Ever since Zora Arkus-Duntov first dreamed of making the Corvette a mid-engine supercar, Vette hobbyists have anticipated the day the car would graduate from the front-engine paradigm that has dominated the domestic performance scene. Though Chevrolet has experimented with mid-motored concept and engineering Corvettes over the years (specifically, the '68 Astro II, the '70 XP-822, the early-'70s XP-895, the '86 Indy Concept, and the '90 CERV III), none has reached production.
That elision has allowed Factory Five Racing in Wareham, Massachusetts, to offer the public what Chevrolet has not: a lightweight, tube-steel-chassis, Corvette-powered, mid-engine monster that's quicker to 60 mph than a Ferrari Enzo, a Saleen Twin-Turbo S7, a Ford GT, or a Lamborghini Murcielago.
"The idea for the GTM began with the C5," says Factory Five president David Smith. "If you look at Chevrolet's C5-R race car, you can see the Corvette's welcome transformation into world-class status. We developed the idea of taking the well-engineered parts from the C5 and dropping them into a tube-frame chassis with a superlight composite body. Imagine a Corvette 1,000 pounds lighter than stock, with the optimized center of gravity and weight distribution of a mid-engine placement. That's what the Factory Five GTM is in a build-it-yourself package."
Factory Five began the GTM's design process in 2002, starting with Smith's vision and progressing to CAD drawings, clay models, prototypes, and finally test cars. Along the way, it bought three Corvettes: a wrecked '99 coupe, from which it extracted the engine, fuel tank, full front suspension and brakes, rear control arms and brakes, steering column and rack, and a few miscellaneous pieces; an '02 Z06, which donated its engine to the cause; and a brand-new (at the time) '07 3LT-trimmed coupe, which was used to benchmark the final product. By 2007, pilot-line "beta" cars were rolling off of the assembly line, and the word on the street was that the GTM had the heart and soul of the Corvette-and its attitude, too.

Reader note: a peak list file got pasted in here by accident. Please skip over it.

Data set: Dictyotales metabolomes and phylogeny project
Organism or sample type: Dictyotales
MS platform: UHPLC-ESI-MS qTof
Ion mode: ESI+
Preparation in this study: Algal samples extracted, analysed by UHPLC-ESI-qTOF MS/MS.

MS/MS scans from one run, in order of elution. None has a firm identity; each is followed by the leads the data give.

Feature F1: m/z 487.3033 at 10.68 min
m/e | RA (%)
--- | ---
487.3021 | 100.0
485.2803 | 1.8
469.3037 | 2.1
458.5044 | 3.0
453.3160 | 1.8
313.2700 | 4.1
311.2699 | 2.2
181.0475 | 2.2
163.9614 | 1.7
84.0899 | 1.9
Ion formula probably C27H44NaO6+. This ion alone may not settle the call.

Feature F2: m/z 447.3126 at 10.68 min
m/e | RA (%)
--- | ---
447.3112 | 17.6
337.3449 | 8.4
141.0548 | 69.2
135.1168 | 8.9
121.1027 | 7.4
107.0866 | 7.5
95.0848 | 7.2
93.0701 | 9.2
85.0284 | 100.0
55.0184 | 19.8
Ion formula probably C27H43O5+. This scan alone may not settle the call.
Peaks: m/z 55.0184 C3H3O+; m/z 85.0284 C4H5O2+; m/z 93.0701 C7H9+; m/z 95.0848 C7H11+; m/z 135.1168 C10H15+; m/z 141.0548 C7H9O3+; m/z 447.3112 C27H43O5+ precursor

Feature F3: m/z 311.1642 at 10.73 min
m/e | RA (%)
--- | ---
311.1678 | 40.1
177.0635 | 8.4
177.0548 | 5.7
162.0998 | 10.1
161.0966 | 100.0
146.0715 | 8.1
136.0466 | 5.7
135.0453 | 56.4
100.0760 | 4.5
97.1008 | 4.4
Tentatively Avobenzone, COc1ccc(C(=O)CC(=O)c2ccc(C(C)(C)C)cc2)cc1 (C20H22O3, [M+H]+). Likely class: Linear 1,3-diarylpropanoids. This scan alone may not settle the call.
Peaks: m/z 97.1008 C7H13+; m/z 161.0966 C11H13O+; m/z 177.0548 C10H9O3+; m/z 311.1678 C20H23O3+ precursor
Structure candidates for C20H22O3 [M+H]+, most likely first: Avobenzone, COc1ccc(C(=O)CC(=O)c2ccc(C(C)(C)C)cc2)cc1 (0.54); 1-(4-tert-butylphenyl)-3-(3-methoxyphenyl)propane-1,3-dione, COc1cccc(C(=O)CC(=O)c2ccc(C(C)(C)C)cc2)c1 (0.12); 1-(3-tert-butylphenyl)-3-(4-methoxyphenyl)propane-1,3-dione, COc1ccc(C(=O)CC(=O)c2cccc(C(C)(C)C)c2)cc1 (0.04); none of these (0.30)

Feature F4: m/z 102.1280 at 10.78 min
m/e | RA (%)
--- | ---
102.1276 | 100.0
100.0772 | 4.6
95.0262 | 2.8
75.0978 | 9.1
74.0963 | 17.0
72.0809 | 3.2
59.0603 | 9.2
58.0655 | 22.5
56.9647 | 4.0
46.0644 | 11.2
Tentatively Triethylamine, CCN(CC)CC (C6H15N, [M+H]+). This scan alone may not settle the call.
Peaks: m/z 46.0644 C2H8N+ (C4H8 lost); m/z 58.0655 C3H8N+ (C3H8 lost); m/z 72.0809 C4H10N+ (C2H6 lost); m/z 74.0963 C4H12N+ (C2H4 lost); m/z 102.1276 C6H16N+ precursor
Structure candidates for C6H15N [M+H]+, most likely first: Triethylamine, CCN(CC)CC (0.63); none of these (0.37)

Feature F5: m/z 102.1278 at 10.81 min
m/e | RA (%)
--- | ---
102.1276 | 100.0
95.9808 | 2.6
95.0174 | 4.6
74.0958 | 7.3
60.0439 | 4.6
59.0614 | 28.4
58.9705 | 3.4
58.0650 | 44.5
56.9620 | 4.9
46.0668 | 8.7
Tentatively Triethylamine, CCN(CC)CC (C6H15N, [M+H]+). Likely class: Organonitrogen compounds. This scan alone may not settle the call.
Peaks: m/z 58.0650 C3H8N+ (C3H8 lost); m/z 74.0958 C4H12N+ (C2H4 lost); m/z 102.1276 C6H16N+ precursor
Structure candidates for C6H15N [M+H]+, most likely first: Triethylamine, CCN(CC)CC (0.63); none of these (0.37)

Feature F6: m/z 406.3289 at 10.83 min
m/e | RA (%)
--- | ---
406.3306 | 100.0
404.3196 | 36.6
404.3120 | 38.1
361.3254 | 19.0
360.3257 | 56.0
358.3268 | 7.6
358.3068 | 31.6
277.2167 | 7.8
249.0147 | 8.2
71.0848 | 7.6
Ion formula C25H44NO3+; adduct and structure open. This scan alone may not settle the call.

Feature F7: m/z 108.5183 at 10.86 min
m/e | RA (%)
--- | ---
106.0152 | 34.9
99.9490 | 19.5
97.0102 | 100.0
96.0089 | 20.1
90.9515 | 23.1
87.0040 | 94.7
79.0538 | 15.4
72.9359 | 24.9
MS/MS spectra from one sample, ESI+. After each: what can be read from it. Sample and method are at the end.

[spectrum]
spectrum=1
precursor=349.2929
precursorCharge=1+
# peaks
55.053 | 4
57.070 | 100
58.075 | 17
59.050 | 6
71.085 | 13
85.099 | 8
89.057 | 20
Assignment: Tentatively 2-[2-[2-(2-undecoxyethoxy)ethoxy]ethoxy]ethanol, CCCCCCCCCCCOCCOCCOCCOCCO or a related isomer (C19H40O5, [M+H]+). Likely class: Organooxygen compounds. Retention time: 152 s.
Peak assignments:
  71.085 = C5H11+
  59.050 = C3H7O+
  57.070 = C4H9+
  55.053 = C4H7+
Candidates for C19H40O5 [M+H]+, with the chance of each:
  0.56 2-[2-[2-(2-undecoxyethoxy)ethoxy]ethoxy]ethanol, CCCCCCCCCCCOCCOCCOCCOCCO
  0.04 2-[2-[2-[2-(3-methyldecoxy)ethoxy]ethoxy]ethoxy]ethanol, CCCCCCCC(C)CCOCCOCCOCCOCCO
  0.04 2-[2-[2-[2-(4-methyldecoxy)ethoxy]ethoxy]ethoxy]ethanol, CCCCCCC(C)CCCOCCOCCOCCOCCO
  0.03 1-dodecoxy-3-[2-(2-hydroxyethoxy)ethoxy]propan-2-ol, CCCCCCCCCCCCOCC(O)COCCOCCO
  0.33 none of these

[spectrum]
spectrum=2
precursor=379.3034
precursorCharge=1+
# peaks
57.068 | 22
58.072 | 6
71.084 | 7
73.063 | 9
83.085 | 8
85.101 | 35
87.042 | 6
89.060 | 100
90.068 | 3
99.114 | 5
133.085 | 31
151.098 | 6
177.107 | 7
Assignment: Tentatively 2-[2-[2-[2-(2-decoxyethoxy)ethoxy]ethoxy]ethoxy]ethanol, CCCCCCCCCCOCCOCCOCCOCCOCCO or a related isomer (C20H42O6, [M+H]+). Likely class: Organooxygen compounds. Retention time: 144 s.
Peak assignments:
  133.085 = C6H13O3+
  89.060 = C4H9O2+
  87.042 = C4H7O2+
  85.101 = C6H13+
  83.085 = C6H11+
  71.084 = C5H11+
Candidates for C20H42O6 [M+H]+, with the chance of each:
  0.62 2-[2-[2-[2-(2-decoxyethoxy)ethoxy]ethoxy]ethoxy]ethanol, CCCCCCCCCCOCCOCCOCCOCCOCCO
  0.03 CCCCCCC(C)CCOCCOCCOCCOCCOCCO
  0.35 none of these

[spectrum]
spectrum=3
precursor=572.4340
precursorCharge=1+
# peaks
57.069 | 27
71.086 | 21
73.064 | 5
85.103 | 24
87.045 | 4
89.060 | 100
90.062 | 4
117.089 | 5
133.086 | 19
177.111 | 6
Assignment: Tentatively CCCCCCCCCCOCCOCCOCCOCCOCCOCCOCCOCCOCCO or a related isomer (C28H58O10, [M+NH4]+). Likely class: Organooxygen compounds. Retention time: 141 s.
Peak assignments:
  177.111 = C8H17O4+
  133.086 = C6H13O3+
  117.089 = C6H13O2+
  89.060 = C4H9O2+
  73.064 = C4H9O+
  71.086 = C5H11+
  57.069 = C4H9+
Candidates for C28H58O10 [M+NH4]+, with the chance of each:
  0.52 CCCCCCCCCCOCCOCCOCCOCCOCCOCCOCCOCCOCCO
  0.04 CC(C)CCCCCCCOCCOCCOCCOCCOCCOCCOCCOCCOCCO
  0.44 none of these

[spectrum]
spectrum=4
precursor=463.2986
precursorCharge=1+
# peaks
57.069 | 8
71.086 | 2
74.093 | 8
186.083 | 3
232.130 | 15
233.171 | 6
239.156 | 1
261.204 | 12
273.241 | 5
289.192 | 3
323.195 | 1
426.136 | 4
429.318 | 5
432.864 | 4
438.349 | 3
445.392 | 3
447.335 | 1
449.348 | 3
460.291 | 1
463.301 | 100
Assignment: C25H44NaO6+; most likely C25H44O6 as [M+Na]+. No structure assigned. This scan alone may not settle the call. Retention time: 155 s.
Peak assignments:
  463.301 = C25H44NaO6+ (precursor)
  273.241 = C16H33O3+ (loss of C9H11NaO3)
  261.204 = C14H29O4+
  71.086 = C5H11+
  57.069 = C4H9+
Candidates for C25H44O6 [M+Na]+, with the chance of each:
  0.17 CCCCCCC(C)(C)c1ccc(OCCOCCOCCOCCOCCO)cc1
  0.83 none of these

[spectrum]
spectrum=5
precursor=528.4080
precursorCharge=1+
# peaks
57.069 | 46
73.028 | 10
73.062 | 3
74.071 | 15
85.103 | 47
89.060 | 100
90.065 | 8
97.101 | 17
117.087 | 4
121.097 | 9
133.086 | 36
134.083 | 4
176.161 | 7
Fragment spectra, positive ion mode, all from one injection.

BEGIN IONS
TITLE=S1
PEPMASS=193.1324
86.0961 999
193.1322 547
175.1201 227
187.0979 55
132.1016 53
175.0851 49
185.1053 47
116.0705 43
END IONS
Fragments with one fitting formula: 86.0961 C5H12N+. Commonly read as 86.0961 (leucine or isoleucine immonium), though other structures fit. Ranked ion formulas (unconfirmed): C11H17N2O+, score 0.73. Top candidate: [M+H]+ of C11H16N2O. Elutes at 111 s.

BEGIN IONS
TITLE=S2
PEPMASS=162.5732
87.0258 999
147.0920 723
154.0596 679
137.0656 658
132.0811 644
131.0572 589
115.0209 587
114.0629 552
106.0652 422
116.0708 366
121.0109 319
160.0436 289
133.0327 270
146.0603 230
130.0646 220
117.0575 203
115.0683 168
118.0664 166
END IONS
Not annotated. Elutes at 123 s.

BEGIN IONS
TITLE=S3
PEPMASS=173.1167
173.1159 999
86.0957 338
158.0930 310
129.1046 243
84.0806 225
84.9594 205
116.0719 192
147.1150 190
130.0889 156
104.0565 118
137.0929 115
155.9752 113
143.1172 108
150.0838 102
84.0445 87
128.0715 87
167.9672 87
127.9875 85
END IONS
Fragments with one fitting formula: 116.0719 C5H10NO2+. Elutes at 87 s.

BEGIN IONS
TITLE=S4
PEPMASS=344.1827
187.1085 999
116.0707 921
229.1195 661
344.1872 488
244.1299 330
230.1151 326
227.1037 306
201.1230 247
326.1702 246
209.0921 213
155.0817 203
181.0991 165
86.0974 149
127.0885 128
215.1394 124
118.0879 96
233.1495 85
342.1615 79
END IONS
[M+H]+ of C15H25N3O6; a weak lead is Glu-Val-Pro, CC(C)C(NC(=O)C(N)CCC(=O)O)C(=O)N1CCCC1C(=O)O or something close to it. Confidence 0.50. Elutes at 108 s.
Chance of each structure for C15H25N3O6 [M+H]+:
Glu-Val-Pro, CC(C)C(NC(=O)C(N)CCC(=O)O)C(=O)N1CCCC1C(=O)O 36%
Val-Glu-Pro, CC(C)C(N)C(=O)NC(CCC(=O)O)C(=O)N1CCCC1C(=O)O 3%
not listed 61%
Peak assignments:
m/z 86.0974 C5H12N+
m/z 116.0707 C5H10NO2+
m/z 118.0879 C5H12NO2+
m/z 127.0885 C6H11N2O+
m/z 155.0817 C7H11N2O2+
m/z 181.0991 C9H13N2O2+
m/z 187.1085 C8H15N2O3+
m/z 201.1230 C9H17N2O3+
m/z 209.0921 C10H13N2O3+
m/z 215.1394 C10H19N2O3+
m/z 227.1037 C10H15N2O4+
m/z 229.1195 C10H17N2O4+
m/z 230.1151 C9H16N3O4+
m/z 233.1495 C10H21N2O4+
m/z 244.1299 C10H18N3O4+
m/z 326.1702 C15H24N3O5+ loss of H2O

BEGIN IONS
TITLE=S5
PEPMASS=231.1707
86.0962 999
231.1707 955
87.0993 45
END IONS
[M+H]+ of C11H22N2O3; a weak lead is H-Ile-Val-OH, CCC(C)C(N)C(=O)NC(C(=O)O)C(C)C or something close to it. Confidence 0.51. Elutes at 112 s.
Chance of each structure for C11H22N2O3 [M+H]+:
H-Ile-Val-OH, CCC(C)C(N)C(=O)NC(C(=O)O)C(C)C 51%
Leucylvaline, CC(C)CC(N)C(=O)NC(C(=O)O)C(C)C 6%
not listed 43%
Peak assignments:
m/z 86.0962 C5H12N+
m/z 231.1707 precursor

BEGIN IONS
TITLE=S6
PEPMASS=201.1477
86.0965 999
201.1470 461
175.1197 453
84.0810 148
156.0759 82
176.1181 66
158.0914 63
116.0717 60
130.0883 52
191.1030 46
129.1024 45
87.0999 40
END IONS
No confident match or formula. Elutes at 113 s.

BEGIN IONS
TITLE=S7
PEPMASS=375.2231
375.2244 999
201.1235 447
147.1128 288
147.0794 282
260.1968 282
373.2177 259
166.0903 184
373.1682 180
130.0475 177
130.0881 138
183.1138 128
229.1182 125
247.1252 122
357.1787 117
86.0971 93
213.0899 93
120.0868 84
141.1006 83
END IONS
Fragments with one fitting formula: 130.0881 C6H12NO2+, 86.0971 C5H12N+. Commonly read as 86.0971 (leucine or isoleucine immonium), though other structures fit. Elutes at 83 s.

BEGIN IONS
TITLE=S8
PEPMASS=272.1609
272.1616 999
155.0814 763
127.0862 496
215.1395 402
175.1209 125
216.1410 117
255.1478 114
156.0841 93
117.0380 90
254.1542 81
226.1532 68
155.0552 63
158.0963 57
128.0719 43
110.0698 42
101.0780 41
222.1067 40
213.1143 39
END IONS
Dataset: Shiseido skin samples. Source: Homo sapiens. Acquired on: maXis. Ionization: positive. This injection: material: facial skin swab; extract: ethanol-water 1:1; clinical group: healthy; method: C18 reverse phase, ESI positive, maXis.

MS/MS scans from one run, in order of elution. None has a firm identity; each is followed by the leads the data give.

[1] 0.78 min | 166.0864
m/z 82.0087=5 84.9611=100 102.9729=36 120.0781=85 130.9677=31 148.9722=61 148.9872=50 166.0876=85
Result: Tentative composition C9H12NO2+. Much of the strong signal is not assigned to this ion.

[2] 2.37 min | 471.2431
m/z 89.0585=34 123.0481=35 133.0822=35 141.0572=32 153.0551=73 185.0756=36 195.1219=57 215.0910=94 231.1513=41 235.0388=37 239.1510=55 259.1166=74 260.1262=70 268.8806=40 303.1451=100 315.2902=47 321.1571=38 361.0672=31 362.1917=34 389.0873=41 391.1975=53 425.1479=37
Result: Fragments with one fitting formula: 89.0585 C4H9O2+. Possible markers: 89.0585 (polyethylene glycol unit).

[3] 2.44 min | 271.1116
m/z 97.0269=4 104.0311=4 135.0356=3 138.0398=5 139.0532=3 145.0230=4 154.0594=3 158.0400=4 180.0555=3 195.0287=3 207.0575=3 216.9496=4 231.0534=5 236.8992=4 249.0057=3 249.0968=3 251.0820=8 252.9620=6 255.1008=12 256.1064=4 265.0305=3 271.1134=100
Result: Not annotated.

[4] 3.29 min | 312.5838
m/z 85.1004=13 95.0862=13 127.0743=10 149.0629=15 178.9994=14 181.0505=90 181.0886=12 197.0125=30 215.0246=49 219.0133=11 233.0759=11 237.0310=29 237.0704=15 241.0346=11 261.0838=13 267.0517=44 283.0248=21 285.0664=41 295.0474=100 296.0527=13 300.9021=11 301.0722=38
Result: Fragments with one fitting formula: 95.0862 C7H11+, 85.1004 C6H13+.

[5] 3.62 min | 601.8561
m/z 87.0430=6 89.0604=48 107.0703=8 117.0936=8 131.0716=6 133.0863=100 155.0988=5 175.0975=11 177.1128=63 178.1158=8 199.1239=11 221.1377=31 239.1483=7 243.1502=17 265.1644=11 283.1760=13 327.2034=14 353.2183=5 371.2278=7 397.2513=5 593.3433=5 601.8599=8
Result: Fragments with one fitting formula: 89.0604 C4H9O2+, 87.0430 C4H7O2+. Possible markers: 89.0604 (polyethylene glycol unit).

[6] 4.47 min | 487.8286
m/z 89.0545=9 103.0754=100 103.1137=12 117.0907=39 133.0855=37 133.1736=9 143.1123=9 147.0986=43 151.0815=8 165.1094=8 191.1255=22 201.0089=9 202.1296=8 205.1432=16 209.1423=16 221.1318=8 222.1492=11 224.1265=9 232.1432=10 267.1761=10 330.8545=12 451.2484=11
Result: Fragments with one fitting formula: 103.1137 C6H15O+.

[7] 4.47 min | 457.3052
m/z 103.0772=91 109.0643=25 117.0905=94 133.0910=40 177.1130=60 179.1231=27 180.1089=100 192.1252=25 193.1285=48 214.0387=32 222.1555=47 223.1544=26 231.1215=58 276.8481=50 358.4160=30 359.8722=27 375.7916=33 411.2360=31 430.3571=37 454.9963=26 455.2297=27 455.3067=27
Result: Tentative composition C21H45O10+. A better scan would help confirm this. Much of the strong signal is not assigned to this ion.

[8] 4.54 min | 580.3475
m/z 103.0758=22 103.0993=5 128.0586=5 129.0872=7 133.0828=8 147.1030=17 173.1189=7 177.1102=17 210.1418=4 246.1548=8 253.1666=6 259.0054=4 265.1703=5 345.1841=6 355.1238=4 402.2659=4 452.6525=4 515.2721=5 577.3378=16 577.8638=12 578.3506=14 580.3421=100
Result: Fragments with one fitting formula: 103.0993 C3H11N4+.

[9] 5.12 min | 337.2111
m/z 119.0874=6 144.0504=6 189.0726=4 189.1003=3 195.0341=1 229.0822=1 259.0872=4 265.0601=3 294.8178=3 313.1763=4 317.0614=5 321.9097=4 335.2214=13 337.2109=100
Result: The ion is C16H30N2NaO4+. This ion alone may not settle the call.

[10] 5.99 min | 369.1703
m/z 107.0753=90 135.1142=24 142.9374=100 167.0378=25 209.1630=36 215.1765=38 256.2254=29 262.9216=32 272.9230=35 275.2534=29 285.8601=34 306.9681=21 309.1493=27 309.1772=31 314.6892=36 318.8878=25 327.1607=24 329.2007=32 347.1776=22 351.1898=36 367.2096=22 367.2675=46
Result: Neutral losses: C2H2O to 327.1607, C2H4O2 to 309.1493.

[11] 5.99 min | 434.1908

Before full-scale production began, Factory Five enlisted the expert advice of General Manager Ken Thom and Chief Instructor Mike McGovern of the Bondurant Racing School in Chandler, Arizona. "The Bondurant School knows Corvettes," Smith explains. "It keeps the cars on the track, day in and day out, in challenging conditions. It put an LS6- and an LS7-powered GTM through two weeks of rigorous track testing, which allowed us to collect a wealth of data for chassis setup and wheel/tire selection. Based upon the testing results, we increased chassis rigidity, added power steering, evaluated sway bars, optimized tire sizes, and fine-tuned cockpit visibility and comfort, all before we began earnest production."
For its first magazine test, which appeared in Car and Driver, a pilot-line LS7 GTM clocked 0-60 times in 3.0-seconds, the quarter-mile in 11.0 seconds at 132 mph, and 1.05g of lateral force on street DOT-approved tires, as measured on C&D's 300-foot skidpad.
Production went into full swing in 2008, and as of May 2010, 350 GTMs have been sold, mostly to Chevrolet hobbyists and domestic custom-car builders. As validation of its success, the GTM won the Best Domestic award from Sony PlayStation at the 2007 SEMA Show.
Keith Bentzel, a mechanical contractor in Port Richey, Florida, is a proud owner of a GTM, which he built himself. "I fell in love with the styling of the car the first time I saw it," he says. "In 2008 I took the plunge, and I'm glad I did."